• So, can we “fudge” and add a RAWAL Valve or HOT GAS BY-PASS Valve to the unit to improve its performance?
    • Yes (see my posts on HGBP and Rawal valves) it can.  By adding capacity control of some kind like HGBP, a 1-stage unit will be able to operate until the ambient temperature is between 75 and 85 F.  The hot gas by-pass will prevent:
      • the supply air from dropping below 45 F
      • the condensate from freezing on the DX coil.
    • Trying to run the unit at a lower ambient temperature, however, will require more than the manufacturer’s recommend limit for HGBP which is usually 30% of the compressor capacity. If too much hot gas is bypassed, too little refrigerant will go to the condenser coil and the unit may experience low head pressure problems.
    • Also remember, HGBP requires a TXV and a lot of single compressor units don’t have them.  So now you need to add a TXV (and tie it into the distributor tubes of the DX coil with a distributor that  has a side tap to accept the HGBP piping), along with the HGBP, run the line through the unit, and attach it to the outlet of the TXV for it to work properly.
  • Then, are units with 2 stages of cooling better for 100% outside air?
    • Yes — if the unit has an “interlaced” DX coil as opposed to a “split faced” coil.
    • Both stages will operate until the outside air temperature drops below 85 F. Since no air will be bypassed on first stage with the interlaced coil, first stage can operate at an ambient temperature down to 75 F without HGBP or down to 65 F with HGBP.
    • The 2 stages of capacity will reduce the 40 F swing in the supply air to 20 F.
  • With all this said above — what’s the best way to control a unit in cooling with 100% outside air?
    • Ambient thermostats are really the only good way to do it.  On a 2 stage unit, energize first stage at 75 F and second stage at 85 F.  De-energize second stage at 82 F and first stage at 72 F.  The 3 degrees F differential should be wide enough to prevent the compressor from short cycling.
    • DO NOT control the unit with a discharge air sensor or any DDC system.  these type of controls will demand too much from a unit that has such a wide swing in supply air temperature.
    • Even controlling the unit with electro-mechanical thermostats mounted in the conditioned space is expecting too much.  the thermostat will never be satisfied. the supply air will almost alway be too warm or too cool and will over shoot the set point whenever a stage of cooling is energized or de-energized.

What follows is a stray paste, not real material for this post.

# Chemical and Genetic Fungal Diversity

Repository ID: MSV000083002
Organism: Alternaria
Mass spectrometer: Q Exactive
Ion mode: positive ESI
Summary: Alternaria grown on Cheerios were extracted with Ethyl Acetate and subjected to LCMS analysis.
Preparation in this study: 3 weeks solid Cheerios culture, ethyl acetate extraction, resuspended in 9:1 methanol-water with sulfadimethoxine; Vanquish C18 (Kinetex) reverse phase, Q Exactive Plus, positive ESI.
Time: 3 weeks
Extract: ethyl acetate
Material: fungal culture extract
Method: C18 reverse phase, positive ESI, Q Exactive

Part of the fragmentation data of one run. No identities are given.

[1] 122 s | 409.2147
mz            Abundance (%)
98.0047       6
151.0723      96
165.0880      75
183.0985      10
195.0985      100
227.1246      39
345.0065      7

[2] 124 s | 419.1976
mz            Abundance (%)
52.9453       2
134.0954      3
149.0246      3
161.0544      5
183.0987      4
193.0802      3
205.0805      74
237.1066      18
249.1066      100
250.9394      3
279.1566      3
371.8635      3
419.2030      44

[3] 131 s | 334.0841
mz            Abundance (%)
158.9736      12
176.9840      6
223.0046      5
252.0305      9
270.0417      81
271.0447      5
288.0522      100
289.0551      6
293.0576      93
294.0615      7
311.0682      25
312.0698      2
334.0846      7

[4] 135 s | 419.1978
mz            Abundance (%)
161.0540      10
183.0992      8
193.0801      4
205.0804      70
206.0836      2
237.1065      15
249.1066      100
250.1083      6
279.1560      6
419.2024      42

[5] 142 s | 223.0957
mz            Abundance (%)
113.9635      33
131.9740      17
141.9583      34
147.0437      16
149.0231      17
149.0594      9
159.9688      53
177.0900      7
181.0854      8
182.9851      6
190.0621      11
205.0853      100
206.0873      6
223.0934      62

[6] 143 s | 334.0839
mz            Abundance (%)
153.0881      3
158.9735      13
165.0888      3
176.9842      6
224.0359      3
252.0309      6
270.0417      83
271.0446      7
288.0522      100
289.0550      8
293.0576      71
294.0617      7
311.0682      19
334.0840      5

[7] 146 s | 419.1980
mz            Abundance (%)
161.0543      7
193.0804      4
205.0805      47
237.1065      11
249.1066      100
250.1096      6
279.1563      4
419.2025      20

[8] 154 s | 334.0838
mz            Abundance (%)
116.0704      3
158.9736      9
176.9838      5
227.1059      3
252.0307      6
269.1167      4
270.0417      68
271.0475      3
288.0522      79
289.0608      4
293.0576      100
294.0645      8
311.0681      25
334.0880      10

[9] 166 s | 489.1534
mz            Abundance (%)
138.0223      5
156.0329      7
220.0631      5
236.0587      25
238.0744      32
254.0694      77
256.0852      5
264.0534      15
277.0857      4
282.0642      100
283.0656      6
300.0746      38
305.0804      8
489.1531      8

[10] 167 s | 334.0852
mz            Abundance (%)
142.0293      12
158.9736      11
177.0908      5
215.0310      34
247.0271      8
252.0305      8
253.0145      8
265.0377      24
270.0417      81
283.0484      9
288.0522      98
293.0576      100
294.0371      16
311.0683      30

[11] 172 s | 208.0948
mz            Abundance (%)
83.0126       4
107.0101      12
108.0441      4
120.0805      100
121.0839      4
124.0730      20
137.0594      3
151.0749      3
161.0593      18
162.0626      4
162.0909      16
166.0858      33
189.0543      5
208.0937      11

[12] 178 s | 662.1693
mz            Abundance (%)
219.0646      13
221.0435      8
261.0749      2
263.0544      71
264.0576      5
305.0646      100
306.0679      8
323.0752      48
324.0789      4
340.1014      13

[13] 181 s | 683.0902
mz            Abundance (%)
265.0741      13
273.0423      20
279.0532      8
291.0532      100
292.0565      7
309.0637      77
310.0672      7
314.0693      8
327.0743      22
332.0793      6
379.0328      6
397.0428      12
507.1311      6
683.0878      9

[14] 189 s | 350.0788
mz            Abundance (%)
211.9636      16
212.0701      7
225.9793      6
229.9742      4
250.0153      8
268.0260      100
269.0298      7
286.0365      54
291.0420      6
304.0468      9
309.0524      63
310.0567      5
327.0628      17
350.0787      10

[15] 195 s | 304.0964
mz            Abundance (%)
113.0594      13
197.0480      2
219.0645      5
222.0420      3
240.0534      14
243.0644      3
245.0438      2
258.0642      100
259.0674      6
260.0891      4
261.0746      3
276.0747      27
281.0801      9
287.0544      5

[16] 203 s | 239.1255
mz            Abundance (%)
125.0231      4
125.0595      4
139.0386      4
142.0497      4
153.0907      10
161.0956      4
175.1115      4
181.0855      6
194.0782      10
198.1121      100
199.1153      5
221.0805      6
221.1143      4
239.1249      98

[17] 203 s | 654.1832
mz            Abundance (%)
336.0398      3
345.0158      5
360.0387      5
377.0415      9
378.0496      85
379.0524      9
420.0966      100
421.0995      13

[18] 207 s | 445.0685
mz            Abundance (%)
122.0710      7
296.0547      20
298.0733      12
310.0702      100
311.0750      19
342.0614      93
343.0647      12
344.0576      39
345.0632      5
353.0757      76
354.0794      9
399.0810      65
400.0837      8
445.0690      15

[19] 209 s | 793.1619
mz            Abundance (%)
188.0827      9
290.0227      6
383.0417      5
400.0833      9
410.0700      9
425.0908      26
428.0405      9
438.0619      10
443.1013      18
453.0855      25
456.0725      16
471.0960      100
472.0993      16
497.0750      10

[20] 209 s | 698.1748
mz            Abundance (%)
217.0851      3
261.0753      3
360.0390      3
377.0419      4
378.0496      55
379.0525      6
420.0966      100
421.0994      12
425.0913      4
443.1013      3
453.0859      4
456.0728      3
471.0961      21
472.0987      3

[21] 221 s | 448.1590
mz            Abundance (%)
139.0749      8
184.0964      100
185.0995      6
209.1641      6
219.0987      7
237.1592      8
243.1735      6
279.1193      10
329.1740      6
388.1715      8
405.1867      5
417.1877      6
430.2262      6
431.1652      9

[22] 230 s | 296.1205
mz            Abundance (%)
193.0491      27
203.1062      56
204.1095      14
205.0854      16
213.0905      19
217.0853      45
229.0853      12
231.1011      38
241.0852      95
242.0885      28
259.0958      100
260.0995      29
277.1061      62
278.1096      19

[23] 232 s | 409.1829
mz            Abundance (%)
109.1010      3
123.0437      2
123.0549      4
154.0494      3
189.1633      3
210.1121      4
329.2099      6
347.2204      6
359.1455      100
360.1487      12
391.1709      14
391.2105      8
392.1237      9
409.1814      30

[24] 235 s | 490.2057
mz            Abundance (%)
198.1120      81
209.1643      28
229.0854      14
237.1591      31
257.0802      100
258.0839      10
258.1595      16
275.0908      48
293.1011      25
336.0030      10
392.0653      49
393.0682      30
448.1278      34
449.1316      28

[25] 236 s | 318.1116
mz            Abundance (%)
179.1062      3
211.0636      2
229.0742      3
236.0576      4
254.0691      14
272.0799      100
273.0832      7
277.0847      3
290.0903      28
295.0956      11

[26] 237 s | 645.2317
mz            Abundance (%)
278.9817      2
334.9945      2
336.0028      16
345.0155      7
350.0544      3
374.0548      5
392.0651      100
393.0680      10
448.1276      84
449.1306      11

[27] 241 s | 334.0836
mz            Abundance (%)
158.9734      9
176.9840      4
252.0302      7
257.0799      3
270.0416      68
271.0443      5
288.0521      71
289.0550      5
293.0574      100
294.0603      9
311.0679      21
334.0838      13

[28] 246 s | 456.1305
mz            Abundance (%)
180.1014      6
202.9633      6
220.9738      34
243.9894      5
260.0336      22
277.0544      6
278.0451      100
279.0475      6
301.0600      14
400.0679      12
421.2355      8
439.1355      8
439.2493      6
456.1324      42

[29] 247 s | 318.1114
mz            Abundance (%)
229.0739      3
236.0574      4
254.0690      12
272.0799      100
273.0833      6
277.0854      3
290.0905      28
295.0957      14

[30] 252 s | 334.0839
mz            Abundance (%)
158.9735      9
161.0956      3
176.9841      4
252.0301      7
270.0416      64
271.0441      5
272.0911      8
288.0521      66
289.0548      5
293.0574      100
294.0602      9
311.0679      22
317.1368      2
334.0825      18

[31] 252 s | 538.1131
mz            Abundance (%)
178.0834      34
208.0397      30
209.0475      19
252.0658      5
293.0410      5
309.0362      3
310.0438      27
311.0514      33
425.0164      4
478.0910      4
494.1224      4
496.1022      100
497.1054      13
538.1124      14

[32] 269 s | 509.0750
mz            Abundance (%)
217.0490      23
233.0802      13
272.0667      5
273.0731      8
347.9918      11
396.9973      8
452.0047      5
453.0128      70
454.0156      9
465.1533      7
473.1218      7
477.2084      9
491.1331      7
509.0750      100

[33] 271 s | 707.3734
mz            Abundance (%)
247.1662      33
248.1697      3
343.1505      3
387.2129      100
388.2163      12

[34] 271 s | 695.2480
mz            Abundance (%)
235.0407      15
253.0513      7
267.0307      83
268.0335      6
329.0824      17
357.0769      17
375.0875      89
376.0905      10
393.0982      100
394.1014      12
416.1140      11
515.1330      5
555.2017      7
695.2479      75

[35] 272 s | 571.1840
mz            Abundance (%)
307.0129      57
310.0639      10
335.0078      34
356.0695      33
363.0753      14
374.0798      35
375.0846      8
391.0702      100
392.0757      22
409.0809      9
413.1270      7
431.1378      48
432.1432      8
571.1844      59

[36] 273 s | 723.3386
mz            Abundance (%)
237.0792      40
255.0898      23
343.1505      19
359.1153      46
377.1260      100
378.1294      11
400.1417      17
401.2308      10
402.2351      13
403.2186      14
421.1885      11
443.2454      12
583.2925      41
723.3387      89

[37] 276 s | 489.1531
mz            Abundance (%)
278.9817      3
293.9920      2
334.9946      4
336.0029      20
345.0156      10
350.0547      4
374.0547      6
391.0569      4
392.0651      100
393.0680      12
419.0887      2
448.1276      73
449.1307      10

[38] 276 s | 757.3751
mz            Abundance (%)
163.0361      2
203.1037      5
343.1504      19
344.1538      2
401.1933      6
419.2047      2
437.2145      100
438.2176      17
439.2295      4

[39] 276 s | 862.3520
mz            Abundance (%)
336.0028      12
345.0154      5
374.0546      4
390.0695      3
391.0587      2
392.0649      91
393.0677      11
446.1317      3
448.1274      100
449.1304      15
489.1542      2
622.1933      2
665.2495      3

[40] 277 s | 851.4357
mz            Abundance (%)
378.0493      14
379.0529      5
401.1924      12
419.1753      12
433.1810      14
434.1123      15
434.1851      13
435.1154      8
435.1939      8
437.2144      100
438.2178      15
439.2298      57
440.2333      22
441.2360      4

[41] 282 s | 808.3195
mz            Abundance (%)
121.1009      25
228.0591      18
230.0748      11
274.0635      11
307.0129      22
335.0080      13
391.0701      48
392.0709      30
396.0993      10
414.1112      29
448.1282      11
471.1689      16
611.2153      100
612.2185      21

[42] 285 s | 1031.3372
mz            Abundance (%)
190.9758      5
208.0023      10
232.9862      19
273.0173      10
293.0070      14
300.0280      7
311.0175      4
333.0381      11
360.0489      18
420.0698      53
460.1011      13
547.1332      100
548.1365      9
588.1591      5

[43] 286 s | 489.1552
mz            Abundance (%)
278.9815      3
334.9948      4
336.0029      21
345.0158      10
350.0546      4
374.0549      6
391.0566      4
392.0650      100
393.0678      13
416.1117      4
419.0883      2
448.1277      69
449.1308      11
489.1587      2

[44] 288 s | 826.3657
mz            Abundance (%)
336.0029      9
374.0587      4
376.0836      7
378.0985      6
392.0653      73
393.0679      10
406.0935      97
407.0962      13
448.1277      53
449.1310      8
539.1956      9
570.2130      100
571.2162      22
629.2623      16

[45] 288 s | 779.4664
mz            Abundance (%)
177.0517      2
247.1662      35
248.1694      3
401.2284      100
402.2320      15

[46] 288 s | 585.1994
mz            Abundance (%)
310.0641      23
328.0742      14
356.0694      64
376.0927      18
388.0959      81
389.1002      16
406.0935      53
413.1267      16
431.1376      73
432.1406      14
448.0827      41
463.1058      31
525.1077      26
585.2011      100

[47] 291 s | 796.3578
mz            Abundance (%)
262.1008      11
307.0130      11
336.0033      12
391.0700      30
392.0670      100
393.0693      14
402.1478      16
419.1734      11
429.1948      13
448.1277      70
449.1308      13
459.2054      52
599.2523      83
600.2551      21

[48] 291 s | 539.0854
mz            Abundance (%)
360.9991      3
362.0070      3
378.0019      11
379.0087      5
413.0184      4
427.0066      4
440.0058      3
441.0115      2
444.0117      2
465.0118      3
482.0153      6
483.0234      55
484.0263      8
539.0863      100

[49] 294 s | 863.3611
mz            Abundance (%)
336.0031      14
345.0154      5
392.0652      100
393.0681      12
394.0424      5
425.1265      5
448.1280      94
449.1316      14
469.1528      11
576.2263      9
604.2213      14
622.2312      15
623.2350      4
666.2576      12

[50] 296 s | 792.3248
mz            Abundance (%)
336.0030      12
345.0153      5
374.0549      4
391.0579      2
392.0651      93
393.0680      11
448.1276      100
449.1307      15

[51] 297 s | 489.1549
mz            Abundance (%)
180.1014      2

The secret to a good application of a packaged unit handling 100% outside air is to know its capabilities and its limitations!  If the application is suitable, the unit could do fine. For the most part, it is always better to use equipment that was designed for a specific application instead of trying to “force” a unit to do what it really was not designed to do.

We have to help our customers understand and ACCEPT what a packaged unit can and cannot do.  Remember, most manufacturers make these units for “comfort heating and cooling.  Trying to get a unit to do what is was not designed for, in most cases, will only lead to disappointment and equipment problems that could have been avoided if a properly applied piece of equipment was used in the first place.

I started with a little preaching and I now end with a little preaching.  Again, my thanks go out to our retired applications engineer, George Simonson, who made these last 2 post possible!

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About yorkcentraltechtalk

I have been in the HVAC industry most of my life. I worked 25 years for contractors on anything from residential to large commercial boilers and power burners. For the past 23+ years I had been employed by York International UPG Division ( a division of Johnson Controls) as a Technical support/Service Manager but I am now retired. One of my goals has always been to "educate" dealers and contractors. The reason for starting this blog was to share some knowledge, thoughts, ideas, etc with anyone who takes the time to read it. The contents of this blog are my own opinions, thoughts, experiences and should not be construed as those of Johnson Controls York UPG in any way. I hope you find this a help. I always welcome comments and suggestions for postings and will do my best to address any thoughts, questions, or topics you may want to hear about. Thanks for taking the time to read my postings! Mike Bishop